I won’t enumerate those reasons here, as that’s another whole article. It’s sufficient to say that some of the reasons we fail to be good citizens are our own lazy, complacent, or ignorant fault. Some of the reasons, however, are the fault of people, organizations, parties and governments who, from greedy or self-righteous motives, oppose democratic principals. They have devised systems and implemented controls which constrain our power to be good citizens. Because when we’re good citizens, goodness gains and corruption loses power.
They work hard to take away our power. We need to work harder for what is right and good.
I’d like to summarize and simplify Mr. Bacevich’s excellent article. Hopefully this will encourage you to read it. He writes to explain:
The president of the United States stands for America and represents who we are.
Because our founders didn’t want us to have a king who stands for us and represents who we are, it didn’t used to be this way. Until about 100 years ago, the president was considered to be just a mildly impressive guy doing a fairly important job for a few years. The job of the president was supposed to be no more important than the job of congress and the job of the supreme court.
Then a series of national and international crises came along, which enabled the president to become a more powerful figure. Some of that power was gained by force, but mostly it came about because congress or the courts allowed it.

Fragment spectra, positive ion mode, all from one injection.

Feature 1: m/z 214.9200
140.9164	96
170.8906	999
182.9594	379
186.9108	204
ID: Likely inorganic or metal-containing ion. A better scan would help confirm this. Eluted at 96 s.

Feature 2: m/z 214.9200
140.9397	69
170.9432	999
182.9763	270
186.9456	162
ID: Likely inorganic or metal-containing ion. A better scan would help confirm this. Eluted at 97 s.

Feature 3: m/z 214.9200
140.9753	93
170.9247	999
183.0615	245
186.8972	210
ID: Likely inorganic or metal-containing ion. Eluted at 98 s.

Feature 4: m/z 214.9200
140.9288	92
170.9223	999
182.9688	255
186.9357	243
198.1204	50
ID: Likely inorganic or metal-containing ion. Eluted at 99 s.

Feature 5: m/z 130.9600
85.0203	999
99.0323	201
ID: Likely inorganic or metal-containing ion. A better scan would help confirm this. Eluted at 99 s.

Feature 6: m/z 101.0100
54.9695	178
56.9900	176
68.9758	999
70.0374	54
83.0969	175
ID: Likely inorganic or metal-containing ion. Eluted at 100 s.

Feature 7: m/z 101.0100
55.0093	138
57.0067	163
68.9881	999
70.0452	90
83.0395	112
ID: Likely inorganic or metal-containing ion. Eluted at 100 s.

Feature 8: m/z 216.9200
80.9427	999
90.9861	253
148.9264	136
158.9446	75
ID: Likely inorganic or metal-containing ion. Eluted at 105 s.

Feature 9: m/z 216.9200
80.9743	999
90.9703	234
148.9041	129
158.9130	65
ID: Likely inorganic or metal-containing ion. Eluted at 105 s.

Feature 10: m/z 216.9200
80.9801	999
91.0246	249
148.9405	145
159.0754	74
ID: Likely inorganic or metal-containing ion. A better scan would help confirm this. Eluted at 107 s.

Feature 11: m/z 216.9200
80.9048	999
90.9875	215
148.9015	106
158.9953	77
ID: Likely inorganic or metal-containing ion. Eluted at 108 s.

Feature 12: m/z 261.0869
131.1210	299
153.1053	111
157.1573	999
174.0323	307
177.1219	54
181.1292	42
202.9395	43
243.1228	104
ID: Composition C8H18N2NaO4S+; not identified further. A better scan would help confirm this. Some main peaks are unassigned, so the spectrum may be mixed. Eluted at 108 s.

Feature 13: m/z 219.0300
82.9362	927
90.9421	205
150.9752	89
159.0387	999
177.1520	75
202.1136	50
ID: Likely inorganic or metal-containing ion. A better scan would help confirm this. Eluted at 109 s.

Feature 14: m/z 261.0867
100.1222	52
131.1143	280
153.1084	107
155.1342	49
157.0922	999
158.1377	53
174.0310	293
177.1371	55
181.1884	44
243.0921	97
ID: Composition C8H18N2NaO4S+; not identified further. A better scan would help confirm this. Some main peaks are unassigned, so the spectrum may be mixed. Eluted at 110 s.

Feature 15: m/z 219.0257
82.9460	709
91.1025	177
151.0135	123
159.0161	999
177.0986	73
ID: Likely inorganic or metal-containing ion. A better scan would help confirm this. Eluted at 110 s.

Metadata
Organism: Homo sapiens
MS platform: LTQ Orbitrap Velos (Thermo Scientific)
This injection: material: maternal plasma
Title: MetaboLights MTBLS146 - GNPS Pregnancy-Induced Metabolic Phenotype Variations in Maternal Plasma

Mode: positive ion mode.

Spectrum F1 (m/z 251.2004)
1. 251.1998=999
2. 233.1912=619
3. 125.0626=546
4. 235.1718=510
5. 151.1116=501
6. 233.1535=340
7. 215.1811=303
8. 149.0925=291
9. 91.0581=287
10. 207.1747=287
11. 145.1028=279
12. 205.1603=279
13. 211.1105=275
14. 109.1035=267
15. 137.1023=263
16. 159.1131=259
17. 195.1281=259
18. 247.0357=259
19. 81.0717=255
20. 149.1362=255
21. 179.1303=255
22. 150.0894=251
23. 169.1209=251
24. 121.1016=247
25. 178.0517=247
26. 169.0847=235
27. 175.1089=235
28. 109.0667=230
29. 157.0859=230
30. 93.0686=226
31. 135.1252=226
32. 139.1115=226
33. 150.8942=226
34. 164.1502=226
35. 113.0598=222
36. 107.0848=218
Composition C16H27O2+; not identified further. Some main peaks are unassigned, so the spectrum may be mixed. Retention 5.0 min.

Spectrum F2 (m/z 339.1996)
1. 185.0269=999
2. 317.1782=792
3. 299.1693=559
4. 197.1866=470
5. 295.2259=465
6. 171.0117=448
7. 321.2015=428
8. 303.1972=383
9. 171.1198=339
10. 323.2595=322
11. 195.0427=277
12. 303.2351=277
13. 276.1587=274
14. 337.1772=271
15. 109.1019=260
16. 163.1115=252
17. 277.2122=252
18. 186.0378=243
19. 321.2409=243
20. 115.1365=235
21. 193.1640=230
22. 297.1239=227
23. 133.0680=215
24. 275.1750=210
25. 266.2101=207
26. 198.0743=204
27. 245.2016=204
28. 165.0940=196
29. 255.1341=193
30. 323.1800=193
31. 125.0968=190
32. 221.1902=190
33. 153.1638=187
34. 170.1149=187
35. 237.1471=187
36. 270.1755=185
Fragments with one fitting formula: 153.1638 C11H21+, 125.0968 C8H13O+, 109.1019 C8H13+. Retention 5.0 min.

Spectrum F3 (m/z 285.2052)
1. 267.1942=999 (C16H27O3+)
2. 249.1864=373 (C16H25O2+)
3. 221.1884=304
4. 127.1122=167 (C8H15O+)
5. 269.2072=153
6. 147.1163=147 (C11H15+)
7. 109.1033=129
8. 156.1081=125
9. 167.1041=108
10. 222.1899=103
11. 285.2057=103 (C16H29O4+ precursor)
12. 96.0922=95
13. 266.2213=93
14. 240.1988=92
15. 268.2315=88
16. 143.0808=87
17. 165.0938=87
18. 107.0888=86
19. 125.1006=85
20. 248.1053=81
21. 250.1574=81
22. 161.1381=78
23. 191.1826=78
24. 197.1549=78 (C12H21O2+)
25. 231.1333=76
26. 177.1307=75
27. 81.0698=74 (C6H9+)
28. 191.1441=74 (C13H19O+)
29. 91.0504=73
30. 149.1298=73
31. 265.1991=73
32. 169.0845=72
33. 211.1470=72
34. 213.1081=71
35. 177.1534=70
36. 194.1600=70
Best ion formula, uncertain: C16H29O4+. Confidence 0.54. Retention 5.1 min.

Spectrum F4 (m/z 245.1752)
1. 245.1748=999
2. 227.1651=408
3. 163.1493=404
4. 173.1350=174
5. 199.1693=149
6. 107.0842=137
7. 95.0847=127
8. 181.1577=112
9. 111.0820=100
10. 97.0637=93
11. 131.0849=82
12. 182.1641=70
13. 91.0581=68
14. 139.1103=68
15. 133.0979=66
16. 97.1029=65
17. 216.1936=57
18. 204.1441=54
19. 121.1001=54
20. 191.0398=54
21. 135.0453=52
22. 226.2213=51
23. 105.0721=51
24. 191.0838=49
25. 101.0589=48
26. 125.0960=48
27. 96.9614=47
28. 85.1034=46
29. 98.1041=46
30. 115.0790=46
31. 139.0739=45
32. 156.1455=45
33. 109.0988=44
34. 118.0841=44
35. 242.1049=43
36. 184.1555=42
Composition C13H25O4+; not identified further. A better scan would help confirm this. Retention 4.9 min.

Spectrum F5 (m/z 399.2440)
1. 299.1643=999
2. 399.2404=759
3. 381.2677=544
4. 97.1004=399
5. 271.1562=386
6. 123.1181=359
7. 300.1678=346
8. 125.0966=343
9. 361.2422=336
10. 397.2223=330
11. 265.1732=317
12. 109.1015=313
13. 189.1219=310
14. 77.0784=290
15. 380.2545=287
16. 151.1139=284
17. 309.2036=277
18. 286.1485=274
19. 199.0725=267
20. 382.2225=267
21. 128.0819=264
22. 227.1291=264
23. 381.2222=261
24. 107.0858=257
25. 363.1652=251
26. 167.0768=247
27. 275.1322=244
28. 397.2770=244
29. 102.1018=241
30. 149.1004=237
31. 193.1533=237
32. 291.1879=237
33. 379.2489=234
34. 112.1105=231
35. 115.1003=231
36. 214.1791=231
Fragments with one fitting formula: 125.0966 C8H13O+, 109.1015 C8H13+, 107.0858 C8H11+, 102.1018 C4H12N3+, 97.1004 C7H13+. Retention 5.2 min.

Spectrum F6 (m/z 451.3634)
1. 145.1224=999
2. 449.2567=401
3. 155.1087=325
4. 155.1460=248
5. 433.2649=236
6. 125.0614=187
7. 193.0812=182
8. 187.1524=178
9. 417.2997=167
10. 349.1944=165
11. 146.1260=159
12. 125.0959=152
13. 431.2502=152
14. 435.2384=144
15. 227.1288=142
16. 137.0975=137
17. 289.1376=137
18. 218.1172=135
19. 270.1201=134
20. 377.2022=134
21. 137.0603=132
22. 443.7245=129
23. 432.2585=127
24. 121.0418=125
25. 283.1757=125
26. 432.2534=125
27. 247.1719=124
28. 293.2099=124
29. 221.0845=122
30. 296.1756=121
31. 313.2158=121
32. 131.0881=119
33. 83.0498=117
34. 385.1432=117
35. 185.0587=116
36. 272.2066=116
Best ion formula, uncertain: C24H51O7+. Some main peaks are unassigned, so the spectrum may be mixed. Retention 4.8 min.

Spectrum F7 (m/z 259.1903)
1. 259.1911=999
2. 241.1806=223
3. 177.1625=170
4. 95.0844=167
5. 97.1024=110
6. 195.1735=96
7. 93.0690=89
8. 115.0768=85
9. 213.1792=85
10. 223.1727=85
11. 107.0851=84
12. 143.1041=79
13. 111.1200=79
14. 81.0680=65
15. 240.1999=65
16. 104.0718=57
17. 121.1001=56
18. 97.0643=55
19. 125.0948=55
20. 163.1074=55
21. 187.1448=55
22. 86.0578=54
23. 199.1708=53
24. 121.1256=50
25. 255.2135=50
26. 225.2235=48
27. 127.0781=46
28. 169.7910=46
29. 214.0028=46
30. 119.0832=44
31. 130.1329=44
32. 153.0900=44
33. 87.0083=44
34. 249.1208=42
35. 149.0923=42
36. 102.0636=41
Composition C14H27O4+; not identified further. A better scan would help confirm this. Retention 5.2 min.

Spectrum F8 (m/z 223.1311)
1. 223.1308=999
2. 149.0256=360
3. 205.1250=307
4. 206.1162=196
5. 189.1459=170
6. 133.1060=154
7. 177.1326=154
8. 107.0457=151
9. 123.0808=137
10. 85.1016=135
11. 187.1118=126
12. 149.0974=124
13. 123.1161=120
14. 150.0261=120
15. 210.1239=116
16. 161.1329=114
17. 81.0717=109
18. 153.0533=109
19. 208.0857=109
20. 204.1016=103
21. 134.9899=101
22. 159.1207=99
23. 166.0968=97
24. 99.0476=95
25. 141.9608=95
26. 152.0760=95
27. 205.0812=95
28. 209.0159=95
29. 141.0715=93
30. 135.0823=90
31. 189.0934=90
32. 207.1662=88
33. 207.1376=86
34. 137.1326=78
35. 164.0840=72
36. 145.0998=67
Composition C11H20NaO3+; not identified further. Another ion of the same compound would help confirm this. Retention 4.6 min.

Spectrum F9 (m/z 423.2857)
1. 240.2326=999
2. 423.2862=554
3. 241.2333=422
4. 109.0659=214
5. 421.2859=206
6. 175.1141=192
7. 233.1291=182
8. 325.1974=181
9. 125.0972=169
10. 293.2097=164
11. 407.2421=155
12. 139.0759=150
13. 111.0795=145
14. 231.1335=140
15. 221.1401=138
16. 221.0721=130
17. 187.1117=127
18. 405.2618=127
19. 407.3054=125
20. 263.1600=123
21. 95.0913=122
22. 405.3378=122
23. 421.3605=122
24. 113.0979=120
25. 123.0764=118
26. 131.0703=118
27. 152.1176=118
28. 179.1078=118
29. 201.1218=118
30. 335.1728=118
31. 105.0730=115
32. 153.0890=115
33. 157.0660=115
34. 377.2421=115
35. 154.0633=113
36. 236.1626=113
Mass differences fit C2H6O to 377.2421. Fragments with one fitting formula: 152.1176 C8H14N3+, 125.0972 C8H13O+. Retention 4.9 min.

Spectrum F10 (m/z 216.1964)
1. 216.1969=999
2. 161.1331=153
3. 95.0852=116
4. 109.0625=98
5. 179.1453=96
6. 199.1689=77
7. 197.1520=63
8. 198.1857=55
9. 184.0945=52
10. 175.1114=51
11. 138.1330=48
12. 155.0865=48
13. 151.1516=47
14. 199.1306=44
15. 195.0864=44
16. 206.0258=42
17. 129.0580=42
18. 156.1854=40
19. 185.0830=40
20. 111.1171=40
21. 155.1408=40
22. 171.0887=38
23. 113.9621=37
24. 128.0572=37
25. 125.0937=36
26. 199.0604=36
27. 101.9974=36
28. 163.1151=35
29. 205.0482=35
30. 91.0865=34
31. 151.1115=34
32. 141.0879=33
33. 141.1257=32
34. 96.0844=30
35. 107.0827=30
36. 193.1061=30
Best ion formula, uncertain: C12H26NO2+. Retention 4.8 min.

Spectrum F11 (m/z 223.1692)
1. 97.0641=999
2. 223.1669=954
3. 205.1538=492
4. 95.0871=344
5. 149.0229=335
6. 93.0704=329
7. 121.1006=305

Hardly anyone contested the shift of power from congress and court to the presidency because, as Mr. Bacevich explains, it turned out to good for the business of “investment banks and multinational corporations, churches and universities, big city newspapers and TV networks, the bloated national security apparatus and both major political parties” to have a president who acts like the world’s most powerful king.
Not only was it good for them, but most ordinary Americans like it, too, when their president (and not any other country’s leader) is generally recognized as “the most powerful person in the universe.” Our president makes us proud to be an American!
Well, until Donald Trump got elected. Nothing like him has ever happened to the White House and the esteemed office of the president of the United States.